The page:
Emporium Presents’s Jason Zink grew up just outside the Ohio border in Kentucky. From the end of his street, Zink could look over the Ohio River and see Riverbend Music Center in Cincinnati where he would get his first job as a promoter.

“I generally spent my summers over (at Riverbend) because I would walk under the bridge from Kentucky to Ohio before I could drive,” Zink told Amplify. “Next to Riverbend was the local horse racing track. That was my misspent youth, going over there every day when I was 14.”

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His brother was a stagehand at Riverbend and helped Zink get a summer job doing lighting at the venue. After attending college at Miami University in Ohio, Zink landed an internship at Riverbend with Nederlander Concerts, who were operating the venue at the time.

Little did Zink know that spending those days betting at the racetrack would be akin to his career as a concert promoter.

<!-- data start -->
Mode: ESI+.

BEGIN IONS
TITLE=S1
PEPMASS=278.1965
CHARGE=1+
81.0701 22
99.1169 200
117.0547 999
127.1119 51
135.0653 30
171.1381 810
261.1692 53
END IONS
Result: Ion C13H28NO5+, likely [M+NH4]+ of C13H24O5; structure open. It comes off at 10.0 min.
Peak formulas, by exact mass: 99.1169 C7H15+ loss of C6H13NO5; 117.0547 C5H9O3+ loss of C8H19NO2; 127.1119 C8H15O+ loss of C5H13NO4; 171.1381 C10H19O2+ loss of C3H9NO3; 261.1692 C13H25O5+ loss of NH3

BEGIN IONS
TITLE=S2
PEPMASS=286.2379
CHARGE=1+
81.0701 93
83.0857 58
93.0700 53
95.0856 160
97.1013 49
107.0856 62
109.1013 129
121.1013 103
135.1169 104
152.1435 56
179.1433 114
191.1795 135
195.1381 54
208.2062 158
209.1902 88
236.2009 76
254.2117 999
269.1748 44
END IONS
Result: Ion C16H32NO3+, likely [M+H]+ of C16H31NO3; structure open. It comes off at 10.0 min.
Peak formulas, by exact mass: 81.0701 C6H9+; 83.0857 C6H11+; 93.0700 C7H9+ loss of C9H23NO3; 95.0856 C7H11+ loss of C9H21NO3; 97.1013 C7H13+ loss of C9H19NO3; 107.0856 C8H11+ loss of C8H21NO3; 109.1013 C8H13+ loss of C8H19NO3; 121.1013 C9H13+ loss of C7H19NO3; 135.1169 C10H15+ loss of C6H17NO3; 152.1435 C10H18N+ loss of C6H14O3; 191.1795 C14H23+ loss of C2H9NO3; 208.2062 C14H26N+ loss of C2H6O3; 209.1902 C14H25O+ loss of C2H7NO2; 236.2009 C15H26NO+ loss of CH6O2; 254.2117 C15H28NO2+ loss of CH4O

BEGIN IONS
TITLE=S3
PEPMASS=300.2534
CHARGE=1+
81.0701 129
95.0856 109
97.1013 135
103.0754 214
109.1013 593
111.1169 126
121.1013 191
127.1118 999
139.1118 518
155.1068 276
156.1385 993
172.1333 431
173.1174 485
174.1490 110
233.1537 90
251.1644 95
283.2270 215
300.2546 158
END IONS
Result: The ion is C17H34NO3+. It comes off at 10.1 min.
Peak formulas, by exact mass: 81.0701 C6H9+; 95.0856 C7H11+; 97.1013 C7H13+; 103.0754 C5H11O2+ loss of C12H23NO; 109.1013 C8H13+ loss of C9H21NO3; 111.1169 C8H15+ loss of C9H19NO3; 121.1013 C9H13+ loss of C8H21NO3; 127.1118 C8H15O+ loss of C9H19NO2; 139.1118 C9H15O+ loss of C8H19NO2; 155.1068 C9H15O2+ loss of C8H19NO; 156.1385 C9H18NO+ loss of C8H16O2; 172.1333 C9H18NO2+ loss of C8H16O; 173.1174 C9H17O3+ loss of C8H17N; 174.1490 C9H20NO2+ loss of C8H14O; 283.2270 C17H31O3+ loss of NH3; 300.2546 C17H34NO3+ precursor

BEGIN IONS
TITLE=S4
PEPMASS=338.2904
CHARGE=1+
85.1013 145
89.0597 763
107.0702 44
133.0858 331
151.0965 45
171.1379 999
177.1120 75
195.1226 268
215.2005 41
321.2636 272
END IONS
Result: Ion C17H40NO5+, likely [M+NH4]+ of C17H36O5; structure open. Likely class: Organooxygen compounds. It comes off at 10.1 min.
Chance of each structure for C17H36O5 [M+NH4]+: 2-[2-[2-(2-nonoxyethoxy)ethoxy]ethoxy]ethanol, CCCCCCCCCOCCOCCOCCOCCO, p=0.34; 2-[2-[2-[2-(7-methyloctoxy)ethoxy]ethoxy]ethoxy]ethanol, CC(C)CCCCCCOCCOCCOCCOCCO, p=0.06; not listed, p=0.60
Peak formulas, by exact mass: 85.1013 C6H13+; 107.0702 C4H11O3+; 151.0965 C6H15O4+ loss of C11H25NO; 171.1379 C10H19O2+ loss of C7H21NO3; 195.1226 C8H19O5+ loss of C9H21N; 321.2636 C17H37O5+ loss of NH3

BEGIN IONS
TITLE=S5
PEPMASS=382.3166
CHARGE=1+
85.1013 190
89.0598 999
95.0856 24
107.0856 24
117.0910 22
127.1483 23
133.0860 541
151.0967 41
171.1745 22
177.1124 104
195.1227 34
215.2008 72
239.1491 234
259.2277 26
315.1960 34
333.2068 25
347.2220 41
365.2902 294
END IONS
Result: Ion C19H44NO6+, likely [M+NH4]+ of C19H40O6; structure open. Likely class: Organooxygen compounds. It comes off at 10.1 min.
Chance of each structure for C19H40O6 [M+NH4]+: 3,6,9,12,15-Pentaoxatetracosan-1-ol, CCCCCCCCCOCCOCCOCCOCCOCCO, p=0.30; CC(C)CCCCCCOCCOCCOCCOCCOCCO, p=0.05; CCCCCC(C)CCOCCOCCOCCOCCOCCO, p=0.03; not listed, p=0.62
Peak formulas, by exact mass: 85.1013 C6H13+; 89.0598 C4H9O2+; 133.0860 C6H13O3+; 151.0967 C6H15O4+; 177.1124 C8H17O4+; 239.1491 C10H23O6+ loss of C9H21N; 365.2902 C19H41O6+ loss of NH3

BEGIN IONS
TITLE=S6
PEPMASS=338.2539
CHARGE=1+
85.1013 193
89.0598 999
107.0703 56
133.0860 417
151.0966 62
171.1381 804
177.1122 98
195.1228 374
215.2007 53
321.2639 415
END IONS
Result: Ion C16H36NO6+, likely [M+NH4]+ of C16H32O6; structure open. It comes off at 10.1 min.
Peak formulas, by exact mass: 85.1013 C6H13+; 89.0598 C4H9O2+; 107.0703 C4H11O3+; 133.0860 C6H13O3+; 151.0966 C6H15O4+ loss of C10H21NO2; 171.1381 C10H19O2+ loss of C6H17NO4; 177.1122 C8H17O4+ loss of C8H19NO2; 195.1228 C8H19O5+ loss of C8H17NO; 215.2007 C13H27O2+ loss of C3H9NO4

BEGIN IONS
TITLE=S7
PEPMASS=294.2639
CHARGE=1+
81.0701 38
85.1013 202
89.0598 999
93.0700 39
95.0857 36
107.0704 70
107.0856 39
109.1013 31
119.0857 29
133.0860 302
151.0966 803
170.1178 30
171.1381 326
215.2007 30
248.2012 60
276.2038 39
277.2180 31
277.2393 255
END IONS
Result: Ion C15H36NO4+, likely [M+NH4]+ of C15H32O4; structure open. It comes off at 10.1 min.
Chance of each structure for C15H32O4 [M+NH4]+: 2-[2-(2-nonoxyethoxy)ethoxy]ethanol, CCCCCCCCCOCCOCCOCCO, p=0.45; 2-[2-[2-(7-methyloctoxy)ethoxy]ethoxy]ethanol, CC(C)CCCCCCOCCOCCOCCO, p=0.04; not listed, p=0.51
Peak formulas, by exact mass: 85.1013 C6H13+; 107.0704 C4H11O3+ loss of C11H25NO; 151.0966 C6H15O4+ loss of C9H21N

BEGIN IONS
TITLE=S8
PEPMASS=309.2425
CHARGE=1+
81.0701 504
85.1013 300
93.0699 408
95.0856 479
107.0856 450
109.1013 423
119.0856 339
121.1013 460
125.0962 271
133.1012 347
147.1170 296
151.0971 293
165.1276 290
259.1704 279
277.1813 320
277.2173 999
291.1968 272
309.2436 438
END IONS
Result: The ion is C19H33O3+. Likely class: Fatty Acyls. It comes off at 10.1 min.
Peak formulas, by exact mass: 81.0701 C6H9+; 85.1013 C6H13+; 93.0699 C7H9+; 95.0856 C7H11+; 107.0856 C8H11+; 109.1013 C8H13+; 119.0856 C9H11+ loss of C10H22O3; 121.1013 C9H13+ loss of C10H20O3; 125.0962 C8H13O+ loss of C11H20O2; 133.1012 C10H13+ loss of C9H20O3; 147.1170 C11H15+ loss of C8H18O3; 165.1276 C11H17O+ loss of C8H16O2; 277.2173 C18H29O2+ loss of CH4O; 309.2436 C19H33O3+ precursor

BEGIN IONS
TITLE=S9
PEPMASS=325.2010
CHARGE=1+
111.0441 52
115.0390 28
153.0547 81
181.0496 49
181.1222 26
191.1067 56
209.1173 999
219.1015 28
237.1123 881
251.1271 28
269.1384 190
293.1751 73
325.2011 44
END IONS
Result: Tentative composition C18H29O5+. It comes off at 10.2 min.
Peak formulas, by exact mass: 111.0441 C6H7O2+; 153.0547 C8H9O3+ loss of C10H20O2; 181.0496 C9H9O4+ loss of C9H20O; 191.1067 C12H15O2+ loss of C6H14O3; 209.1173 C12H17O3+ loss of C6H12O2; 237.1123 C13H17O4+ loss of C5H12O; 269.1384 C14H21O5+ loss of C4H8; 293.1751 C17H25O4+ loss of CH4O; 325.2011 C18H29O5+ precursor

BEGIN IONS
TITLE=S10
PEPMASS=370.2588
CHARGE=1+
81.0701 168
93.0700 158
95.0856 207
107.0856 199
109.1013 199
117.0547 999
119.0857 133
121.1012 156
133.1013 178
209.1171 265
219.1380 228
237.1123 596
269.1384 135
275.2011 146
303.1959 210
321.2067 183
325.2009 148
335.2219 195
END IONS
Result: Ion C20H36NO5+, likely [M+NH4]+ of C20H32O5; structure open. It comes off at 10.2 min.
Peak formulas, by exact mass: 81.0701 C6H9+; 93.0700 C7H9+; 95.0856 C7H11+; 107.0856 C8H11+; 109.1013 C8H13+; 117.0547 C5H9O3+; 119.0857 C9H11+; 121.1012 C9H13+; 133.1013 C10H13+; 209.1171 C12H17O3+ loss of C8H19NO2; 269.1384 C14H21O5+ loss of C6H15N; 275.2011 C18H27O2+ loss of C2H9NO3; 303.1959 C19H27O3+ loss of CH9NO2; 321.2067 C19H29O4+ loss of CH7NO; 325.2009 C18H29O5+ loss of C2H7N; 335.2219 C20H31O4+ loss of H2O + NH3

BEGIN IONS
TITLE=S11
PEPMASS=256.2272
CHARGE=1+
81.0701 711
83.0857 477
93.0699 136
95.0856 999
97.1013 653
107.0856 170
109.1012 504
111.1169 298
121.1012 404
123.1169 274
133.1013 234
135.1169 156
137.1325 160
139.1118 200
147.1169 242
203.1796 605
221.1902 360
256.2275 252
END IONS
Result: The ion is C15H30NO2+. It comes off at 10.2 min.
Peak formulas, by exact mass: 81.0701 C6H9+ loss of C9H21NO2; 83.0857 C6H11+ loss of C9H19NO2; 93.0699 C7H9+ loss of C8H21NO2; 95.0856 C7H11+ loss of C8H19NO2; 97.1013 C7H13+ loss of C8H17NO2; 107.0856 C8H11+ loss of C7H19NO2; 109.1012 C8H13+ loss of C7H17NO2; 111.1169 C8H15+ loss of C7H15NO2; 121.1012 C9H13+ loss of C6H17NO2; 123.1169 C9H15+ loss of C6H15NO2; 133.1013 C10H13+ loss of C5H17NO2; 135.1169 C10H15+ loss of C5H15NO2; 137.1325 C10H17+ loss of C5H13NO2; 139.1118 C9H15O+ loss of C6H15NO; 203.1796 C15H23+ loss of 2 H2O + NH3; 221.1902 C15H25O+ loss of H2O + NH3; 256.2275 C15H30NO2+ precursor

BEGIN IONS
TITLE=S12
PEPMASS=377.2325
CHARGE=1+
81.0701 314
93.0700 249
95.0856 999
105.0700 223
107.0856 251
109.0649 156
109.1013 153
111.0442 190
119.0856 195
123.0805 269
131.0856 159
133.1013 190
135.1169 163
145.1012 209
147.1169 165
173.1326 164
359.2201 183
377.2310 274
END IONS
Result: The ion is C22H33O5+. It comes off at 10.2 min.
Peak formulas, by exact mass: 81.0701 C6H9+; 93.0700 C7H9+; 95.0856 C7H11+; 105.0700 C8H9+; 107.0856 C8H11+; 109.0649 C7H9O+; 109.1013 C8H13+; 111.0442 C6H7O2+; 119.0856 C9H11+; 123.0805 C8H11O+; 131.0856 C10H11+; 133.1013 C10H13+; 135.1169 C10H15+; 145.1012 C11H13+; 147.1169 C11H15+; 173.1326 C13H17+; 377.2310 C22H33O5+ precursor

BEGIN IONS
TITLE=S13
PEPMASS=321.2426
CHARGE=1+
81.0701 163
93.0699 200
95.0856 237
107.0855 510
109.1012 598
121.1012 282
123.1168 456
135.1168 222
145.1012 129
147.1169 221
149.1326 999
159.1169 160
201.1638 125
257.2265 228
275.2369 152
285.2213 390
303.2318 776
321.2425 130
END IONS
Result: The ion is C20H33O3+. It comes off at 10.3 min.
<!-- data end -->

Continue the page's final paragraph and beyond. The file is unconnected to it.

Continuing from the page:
“There are certainly some similarities there,” Zink said. “As opposed to horse racing, what I like about promoting is that you can actually increase your odds by doing a good job. It’s not just rolling the dice. There is certainly some gut feel to it, but there is a lot of research and a lot of data that you can look at as well.”

Amplify caught up with Zink to see how his gambles have paid off and what Emporium Presents is up to now.

 

Riverbend Music CenterWere you attending shows at River Bend when you were younger?

Yeah. We grew up going to River Bend to see shows. Because my older brother had worked as a stagehand, we had access on occasion to some free tickets to things like opening night of a Broadway show. I got some decent exposure that way which I thought was really cool. River Bend and the Cincinnati Riverfront Coliseum were the two places I saw most of my music growing up.

What kind of music were you listening to?

There was a rock station in Cincinnati called WEBN. It was king of our world there. Going to see Boston, AC/DC, and those kinds of groups. Cincinnati was a huge place for Jimmy Buffett. That annoyed me to no end. At the time, I absolutely hated Jimmy Buffett. It was all of my friends, always going to see Jimmy Buffett. I couldn’t bring myself to go. It seemed to painful.

Has your opinion of Jimmy Buffett changed?

I’d like to say yes, but actually no.